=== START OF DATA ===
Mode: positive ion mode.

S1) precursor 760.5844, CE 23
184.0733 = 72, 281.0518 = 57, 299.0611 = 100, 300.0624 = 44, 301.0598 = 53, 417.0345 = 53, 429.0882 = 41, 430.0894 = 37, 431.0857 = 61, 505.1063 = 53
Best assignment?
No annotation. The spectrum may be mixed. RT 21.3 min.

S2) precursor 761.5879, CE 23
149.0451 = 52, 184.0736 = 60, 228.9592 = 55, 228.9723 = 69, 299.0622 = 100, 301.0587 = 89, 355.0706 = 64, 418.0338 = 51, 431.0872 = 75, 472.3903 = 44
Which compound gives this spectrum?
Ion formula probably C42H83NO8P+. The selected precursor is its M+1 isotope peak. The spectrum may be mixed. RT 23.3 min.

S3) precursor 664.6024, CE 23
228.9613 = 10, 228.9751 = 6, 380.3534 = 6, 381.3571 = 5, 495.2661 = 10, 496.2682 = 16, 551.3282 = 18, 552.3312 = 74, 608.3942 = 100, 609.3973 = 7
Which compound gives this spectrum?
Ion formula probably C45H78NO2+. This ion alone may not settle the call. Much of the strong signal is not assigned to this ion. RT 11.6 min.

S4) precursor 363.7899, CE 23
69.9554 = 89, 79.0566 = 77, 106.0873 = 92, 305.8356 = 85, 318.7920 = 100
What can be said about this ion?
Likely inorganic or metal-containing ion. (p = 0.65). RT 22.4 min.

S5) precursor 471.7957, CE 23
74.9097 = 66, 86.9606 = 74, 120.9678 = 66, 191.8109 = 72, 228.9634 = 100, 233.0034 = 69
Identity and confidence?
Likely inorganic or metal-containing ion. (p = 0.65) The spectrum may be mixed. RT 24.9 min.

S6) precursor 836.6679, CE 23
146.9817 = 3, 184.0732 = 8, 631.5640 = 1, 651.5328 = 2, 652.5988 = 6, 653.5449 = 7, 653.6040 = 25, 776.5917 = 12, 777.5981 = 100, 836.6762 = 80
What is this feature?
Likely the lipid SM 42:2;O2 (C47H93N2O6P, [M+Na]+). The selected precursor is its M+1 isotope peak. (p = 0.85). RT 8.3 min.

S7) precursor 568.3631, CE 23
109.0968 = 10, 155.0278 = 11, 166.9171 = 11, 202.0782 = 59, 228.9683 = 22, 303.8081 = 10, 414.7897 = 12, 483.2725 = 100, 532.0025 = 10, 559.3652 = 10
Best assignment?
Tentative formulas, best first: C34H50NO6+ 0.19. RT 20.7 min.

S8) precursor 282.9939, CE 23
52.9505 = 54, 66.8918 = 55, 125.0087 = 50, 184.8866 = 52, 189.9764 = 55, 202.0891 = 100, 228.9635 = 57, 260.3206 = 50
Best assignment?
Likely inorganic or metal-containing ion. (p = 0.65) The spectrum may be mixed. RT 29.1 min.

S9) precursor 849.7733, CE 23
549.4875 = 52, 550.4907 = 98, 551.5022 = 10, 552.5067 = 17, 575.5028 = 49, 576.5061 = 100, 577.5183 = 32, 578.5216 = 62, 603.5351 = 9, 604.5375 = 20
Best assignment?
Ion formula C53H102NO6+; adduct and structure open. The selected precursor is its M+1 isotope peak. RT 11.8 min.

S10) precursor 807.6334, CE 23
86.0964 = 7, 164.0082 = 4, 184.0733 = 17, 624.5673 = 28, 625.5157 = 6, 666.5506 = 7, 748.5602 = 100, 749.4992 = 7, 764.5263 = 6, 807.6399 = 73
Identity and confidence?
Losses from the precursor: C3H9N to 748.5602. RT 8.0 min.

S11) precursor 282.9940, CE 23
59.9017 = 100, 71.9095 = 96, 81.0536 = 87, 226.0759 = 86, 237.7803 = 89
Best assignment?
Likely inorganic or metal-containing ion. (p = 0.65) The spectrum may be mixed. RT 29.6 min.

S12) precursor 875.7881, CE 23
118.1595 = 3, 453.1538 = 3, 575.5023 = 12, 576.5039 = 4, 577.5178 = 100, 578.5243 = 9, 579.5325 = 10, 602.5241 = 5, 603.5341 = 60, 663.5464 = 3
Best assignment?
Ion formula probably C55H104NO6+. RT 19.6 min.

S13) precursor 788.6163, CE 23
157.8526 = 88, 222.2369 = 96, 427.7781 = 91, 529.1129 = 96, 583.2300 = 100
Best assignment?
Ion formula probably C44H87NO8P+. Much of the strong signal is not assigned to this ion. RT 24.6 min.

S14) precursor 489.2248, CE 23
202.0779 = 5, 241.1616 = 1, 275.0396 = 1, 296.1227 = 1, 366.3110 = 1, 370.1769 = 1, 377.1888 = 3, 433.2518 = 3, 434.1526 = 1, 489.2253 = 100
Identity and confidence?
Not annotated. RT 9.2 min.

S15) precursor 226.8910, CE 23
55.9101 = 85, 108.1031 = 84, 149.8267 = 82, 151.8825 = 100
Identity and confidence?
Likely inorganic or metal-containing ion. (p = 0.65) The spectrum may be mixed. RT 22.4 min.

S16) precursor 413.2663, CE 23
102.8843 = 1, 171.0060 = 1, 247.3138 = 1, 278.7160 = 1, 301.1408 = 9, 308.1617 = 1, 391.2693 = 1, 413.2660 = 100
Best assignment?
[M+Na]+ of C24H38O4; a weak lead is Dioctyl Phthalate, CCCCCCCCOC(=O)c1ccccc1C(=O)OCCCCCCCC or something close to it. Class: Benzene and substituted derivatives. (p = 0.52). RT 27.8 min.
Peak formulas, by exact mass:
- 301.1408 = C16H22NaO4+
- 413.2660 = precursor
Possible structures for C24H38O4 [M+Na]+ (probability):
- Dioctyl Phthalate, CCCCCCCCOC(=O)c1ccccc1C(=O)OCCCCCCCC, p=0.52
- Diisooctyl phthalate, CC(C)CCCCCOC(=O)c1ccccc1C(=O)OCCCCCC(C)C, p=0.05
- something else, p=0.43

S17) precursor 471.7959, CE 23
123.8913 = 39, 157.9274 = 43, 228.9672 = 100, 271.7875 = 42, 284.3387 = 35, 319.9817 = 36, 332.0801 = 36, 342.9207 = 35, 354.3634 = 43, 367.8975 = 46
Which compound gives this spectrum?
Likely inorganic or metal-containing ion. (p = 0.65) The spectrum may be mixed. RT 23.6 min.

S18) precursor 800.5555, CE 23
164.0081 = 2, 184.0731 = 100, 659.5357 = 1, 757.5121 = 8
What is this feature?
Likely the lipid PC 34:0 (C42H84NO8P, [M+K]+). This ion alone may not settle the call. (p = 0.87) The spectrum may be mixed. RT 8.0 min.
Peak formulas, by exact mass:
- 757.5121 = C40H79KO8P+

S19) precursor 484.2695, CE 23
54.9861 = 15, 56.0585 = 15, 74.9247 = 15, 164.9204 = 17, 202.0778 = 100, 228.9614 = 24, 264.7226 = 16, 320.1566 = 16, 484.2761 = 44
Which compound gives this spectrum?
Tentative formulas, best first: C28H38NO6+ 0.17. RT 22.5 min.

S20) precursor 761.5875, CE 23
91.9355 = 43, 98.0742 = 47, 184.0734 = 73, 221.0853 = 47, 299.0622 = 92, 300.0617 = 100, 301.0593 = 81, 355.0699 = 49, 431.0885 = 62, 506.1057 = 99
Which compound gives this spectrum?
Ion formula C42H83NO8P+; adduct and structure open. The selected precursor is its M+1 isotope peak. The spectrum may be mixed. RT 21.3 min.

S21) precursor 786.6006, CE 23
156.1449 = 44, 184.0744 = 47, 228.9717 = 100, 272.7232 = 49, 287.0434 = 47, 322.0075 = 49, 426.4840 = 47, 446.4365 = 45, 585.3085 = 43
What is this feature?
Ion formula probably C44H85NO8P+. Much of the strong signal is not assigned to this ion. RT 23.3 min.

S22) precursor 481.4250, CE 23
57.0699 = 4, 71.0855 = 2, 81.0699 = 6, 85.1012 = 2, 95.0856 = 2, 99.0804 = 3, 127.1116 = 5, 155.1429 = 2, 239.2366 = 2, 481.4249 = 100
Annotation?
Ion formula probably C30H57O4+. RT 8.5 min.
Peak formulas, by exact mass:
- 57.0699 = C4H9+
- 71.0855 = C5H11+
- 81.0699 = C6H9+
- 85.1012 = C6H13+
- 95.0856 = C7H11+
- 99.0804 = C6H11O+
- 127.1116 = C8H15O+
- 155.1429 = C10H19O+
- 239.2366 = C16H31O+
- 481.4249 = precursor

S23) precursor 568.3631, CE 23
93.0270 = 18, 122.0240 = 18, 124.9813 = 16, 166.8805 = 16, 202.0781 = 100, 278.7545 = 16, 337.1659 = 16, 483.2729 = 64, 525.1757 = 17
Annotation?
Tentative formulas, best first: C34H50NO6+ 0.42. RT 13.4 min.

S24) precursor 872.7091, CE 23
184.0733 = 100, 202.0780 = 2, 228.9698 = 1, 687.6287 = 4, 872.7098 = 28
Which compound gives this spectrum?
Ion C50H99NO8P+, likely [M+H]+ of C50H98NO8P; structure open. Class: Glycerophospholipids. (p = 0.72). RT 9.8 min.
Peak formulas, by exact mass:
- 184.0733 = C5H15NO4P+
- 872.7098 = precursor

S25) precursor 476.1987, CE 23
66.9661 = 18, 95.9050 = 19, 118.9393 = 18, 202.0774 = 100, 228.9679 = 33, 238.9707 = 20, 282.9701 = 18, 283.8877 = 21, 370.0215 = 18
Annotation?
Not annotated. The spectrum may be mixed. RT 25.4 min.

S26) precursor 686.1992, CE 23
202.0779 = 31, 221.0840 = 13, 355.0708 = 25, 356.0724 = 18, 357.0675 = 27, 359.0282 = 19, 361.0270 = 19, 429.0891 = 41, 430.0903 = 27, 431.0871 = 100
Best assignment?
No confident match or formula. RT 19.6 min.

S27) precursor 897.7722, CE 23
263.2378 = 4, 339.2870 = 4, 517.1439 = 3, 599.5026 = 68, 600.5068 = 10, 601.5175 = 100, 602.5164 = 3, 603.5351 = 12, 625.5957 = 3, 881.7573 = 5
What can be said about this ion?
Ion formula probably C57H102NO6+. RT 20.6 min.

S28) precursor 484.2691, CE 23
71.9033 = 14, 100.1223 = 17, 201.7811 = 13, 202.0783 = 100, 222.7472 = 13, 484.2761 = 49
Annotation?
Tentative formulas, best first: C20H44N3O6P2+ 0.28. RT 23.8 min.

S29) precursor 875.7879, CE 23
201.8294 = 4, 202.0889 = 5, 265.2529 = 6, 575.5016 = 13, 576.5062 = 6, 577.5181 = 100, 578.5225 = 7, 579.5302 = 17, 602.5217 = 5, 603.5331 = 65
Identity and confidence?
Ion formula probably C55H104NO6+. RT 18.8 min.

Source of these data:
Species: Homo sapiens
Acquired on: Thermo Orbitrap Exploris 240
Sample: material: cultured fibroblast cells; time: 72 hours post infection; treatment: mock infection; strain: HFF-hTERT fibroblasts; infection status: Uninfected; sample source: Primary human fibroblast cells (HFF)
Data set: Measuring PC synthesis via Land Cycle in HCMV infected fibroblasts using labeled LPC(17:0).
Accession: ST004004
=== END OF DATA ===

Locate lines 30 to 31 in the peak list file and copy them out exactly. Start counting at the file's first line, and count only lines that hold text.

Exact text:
S8) precursor 282.9939, CE 23
52.9505 = 54, 66.8918 = 55, 125.0087 = 50, 184.8866 = 52, 189.9764 = 55, 202.0891 = 100, 228.9635 = 57, 260.3206 = 50